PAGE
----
From West Coast to East Coast and Texas to Minnesota, the local food movement is growing by leaps and bounds every year. One of the rapidly expanding segments of that movement is pasture-raised meats including chickens, pork, lamb, and America’s favorite: BEEF.
Ten years ago the only one talking about grass-fed beef was your weird cousin from Portland. You know, the one who was also raving about craft beer from the local microbrewery. From the lunatic fringe to cutting edge cuisine, grass-fed beef was a $2.5 billion dollar business in 2014 according to Dr. Allen Williams, president of Livestock Management Consultants LLC. While that is still small potatoes compared to the overall US beef industry, grass-fed beef is quickly becoming more than just a small niche market. In most parts of the country, demand currently outstrips the available supply of quality beef coming from America’s millions of acres of pasture and rangeland.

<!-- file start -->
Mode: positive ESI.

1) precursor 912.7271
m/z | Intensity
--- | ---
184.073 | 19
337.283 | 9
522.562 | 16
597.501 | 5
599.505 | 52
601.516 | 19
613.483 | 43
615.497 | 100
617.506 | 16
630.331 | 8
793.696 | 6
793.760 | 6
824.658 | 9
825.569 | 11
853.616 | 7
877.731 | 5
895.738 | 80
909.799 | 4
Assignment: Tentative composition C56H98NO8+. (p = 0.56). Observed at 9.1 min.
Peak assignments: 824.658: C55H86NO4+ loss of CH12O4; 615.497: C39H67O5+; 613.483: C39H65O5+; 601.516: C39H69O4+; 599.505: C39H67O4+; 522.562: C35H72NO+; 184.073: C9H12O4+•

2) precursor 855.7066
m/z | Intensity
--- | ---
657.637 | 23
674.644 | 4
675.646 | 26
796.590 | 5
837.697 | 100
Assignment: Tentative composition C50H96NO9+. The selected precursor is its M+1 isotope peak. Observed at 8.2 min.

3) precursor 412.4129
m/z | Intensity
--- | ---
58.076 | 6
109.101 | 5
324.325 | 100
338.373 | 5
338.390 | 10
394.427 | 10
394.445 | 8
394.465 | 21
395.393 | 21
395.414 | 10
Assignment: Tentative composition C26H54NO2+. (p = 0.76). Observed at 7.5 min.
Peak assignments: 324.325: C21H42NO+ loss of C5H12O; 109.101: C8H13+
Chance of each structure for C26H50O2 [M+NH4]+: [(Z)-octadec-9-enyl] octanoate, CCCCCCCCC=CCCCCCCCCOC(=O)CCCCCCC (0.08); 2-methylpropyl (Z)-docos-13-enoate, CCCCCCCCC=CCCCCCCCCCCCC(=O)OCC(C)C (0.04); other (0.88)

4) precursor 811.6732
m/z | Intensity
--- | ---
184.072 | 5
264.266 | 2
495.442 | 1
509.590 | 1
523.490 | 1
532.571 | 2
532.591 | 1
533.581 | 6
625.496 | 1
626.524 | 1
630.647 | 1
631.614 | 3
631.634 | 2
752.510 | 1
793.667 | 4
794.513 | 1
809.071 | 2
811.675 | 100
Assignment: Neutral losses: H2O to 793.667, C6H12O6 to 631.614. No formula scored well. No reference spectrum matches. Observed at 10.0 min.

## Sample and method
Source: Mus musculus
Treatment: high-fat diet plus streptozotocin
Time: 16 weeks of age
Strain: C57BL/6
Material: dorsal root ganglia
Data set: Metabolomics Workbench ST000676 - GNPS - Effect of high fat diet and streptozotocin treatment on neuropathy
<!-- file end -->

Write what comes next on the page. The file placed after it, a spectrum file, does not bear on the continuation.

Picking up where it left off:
With growing markets come growing opportunities for farmers and ranchers wanting to do something a little different on their place. While grass-fed beef seems to be the general catchall phrase, there are actually different levels of beef quality being produced from pasture and rangeland. The top end product is more accurately referred to as pasture-finished beef. This beef should meet a minimum of USDA High Select grade with the majority of carcasses extending into the Choice grade.
One thing we need be clear on up front. True pasture-finished beef has received no grain or grain by products whatsoever.
The marbling and fattening is all accomplished with high quality forage. There are some producers who say their beef is ‘finished on pasture’ meaning the cattle are out in a pasture but may be receiving a full feed of grain. From a fat composition and nutritional standpoint, these are two very different products.
Many grass-fed outfits promote their product as being leaner than feedlot beef. If that is the case, the USDA quality grade is likely to be mid-Select or lower. If you have heard that grass-fed beef needs to be cooked differently from conventional beef, this is the product they are talking about. If the beef from pasture grades high Select or better, there is no need to cook pasture-finished beef any differently from grain-finished beef.